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Solving World Hunger with Climate Change-Ready Crops Through Genomics

March 31, 2022 Views:

Climate change and global warming have impacted agricultural productivity, leading to declining crop yields and escalating food prices worldwide. This has economic and social implications for governments, which has included societal unrest and famine in some instances.

As a result, boosting the adaptability of crops to environmental challenges is a crucial step in ensuring our food and nutritional security – both now and in the future. In particular, scientists have been racing to develop climate change-resilient crops that can withstand stressors such as drought, extreme temperature fluctuations, floods, and pests, whilst keeping a firm eye on protecting the planet’s biodiversity. 

In this respect, genomics offers tools to meet the goals of increasing the yields, quality and stability of agricultural production. In September 2021, BGI Group inaugurated a new advanced genomics research facility at the headquarters of the International Center for Biosaline Agriculture (ICBA) to further genomic research on, among other things, healthier, more nutritious, and resilient crops for sustainable food systems.

A joint venture between ICBA and BGI Group, the Desert Life Science Laboratory (DLSL) will help fast-track discovery and development of food and crops suited to marginal environments. DLSL was created from a shared objective of addressing global challenges such as hunger and poverty, through use of cutting-edge science and technology. The lab is equipped with the high-throughput sequencer DNBSEQ-G400RS, which is manufactured by MGI.

In another move to beef up the world’s climate change-resilient food sources, BGI-Research,  collaborated with International Crops Research Institute for the Semi-Arid Tropics (ICRISAT), where the team sequenced 429 chickpea lines from 45 countries to identify genes for tolerance to drought and heat.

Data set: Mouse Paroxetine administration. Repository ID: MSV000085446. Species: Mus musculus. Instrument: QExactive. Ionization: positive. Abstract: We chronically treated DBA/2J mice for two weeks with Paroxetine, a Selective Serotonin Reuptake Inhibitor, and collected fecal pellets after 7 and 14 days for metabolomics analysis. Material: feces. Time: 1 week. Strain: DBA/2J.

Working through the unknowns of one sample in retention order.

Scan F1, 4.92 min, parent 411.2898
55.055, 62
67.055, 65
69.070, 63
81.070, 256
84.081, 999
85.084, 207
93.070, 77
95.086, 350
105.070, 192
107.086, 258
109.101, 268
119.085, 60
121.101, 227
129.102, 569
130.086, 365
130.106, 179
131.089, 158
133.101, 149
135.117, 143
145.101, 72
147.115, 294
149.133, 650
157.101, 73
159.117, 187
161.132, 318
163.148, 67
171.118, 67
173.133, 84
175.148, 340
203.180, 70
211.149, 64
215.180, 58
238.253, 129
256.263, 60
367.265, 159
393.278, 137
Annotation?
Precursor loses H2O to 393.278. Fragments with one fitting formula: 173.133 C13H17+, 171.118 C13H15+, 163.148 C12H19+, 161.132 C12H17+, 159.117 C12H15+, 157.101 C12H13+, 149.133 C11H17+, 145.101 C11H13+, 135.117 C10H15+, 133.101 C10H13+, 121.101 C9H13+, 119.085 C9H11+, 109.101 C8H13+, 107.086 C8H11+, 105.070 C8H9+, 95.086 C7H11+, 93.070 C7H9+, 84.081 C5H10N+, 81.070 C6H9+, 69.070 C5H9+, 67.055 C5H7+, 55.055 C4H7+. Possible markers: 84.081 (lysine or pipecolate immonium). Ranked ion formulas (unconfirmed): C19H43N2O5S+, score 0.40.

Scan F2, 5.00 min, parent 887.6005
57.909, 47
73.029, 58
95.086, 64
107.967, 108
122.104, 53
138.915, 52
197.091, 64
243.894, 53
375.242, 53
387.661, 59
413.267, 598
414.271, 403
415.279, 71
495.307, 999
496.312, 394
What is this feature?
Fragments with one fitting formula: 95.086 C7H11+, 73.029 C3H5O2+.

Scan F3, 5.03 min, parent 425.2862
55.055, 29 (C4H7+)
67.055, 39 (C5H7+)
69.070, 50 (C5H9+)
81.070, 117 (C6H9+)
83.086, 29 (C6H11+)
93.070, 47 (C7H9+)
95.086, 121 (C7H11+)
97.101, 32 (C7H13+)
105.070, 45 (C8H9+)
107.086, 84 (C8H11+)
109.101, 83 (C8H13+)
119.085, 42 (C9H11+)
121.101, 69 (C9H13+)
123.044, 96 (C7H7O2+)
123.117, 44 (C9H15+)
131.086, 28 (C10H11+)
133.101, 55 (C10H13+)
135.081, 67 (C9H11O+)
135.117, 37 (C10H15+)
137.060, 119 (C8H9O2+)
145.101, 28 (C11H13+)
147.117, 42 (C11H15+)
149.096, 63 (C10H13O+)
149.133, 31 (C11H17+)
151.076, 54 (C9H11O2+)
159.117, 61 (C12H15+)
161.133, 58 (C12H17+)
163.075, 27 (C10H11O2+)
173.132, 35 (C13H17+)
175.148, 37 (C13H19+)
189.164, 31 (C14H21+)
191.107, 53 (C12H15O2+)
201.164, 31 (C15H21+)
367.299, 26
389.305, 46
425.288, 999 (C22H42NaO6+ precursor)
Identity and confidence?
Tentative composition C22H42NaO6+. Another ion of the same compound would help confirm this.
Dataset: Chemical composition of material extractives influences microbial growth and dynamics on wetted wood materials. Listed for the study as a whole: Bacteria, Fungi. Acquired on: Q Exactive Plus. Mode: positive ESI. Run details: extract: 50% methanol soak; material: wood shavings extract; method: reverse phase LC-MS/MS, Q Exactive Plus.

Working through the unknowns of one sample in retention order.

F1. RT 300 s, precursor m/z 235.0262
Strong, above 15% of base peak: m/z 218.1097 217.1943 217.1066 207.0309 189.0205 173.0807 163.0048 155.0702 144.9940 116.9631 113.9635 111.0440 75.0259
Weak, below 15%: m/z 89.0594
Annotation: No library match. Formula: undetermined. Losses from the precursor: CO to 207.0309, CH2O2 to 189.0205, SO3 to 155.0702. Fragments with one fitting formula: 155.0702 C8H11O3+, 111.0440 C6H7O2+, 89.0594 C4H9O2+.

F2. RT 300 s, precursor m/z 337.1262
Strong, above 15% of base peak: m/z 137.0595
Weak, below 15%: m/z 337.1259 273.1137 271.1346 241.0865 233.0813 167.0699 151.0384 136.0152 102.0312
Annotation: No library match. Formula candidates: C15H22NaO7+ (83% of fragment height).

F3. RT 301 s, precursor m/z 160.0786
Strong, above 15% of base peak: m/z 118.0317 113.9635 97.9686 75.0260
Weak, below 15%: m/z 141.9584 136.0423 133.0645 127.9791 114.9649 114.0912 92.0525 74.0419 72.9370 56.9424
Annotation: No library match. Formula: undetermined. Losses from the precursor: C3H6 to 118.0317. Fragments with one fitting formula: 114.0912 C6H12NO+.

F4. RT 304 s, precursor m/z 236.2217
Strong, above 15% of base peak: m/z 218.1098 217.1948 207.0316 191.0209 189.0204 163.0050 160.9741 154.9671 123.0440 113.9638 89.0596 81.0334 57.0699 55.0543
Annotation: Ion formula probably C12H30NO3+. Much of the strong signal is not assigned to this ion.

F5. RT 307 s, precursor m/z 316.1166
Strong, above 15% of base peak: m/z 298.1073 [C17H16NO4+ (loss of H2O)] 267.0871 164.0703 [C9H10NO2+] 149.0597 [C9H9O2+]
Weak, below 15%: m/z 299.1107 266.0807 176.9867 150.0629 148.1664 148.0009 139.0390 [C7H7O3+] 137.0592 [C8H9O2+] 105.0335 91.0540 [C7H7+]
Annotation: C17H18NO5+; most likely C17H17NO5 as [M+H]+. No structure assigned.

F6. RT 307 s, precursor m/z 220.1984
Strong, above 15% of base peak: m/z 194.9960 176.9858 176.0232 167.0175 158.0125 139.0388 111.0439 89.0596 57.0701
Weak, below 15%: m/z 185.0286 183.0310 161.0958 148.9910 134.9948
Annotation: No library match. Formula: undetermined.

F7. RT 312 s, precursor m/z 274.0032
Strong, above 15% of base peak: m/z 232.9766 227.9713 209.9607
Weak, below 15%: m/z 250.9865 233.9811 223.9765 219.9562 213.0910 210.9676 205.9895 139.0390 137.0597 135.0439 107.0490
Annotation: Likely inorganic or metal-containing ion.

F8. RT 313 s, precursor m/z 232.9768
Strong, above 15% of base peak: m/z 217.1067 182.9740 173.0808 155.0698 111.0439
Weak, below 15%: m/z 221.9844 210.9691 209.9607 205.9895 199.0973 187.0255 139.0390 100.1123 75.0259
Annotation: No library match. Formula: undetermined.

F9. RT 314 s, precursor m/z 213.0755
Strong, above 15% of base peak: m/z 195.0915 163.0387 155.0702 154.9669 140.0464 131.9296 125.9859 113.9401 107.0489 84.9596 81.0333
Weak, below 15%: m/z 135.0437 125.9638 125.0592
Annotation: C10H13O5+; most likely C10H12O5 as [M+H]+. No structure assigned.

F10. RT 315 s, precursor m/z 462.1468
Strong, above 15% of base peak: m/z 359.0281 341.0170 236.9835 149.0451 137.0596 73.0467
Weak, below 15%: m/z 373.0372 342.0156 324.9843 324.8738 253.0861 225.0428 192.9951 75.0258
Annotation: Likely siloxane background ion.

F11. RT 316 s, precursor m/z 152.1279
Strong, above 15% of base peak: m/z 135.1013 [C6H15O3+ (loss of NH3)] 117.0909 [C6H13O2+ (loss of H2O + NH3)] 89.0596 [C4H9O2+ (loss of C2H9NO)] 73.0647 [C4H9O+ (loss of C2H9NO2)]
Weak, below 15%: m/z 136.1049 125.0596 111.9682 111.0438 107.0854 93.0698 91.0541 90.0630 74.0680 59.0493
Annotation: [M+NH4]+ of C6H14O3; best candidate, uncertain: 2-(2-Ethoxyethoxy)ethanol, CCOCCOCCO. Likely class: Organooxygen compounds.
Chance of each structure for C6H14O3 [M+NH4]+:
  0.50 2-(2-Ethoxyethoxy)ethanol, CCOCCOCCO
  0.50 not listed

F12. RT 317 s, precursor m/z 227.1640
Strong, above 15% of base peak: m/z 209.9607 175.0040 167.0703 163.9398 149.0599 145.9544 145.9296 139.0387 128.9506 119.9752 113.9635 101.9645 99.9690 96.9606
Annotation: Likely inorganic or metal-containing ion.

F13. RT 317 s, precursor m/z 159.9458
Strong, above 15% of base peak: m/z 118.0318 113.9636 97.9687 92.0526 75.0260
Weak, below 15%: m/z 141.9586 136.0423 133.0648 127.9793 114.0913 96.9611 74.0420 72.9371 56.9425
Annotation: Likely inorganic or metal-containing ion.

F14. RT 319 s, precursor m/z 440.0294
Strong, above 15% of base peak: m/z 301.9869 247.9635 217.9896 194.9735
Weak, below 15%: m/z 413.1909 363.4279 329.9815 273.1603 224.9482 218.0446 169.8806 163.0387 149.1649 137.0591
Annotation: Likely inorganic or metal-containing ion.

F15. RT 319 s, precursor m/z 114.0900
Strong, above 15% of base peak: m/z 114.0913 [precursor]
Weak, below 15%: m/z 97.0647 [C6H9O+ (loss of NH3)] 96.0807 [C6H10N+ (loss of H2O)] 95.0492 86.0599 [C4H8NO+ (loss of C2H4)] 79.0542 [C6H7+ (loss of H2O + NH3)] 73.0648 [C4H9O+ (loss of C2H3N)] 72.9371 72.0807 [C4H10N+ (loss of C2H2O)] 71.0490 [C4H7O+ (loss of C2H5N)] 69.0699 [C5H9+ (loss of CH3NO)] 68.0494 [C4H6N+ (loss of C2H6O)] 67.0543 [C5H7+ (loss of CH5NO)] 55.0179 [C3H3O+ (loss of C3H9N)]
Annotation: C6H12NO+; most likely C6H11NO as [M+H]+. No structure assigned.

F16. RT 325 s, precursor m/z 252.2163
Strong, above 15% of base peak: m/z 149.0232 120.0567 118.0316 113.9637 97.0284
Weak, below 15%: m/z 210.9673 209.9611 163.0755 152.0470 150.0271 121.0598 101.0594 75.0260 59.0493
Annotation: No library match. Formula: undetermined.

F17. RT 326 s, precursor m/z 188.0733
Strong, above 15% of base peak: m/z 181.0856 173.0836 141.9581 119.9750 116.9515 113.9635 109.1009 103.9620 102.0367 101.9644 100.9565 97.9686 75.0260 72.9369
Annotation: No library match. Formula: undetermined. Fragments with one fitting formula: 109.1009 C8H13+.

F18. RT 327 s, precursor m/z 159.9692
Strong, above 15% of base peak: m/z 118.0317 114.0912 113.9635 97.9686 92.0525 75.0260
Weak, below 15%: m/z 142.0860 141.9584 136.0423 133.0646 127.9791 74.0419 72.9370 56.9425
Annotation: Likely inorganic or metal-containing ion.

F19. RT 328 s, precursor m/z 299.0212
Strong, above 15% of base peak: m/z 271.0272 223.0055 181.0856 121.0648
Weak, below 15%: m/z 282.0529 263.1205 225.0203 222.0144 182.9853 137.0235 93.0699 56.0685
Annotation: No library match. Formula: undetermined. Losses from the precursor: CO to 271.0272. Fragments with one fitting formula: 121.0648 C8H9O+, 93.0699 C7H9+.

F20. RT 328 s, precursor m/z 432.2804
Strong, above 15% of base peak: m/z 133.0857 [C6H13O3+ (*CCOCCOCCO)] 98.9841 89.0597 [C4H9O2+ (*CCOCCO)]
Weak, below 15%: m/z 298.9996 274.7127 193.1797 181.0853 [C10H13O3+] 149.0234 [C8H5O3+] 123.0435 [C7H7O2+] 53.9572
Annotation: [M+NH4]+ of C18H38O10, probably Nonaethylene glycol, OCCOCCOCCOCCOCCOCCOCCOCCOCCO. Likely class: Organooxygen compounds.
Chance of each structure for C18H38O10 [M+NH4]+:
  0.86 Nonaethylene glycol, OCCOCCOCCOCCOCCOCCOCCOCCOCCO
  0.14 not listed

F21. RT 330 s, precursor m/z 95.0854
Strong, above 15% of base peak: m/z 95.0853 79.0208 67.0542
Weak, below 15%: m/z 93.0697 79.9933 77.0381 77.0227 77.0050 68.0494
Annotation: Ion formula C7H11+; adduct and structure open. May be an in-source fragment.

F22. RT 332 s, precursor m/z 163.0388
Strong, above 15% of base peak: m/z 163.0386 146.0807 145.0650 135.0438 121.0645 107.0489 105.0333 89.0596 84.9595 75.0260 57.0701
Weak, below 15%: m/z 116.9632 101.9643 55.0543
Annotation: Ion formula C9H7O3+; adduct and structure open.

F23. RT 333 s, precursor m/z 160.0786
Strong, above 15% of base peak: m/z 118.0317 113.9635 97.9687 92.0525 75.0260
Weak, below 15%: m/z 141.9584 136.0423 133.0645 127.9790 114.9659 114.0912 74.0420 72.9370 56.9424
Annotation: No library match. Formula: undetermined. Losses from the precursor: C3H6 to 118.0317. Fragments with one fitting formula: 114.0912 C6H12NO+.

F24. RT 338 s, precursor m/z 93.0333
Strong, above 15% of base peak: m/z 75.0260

As many as 39 scientists from 21 research institutions came together to complete this largest-ever exercise of whole-genome resequencing of chickpea. The three-year-long study yielded key insights into the crop’s genetic diversity, crop domestication and agronomic traits. 

What this means for the agricultural community is that newer varieties of chickpea with higher yields can be developed, along with varieties which are disease- and pest-resistant and better able to withstand the vagaries of weather. 

The partnership between ICRISAT and BGI-Research is significant as chickpea is an important source of protein, and its production ranks third among pulses globally. However, global yields of pulses have stagnated over the last five decades, contributing to low per-capita availability of such foods, and high levels of malnutrition in developing countries1. In particular, drought and rising temperatures have caused more than 70% global yield losses in chickpea.

Apart from chickpea, BGI Group has also focused on other crops, such as soybean. BGI-Research launched a “Soybean Home” project in collaboration with the University of Hong Kong, the Chinese University of Hong Kong, the Ministry of Agriculture, and the Chinese Academy of Sciences. 

This study provides a valuable resource for the genetic research of soybeans worldwide, as well as for new scientific discoveries in the protection of soybean germplasm resources and molecular breeding.

In essence, humanity faces an acute food shortage in the coming decades. Food availability must double in the next 25 years to keep pace with population and income growth around the world2

Developing improved and climate change-ready varieties of crops will contribute significantly to increased farming productivity and sustainable yields in developing economies. This will go a long way towards resolving the urgent problem of world hunger.


  1. Nature Plants: Neglecting legumes has compromised human health and sustainable food production 

  2. Nature: Feeding the future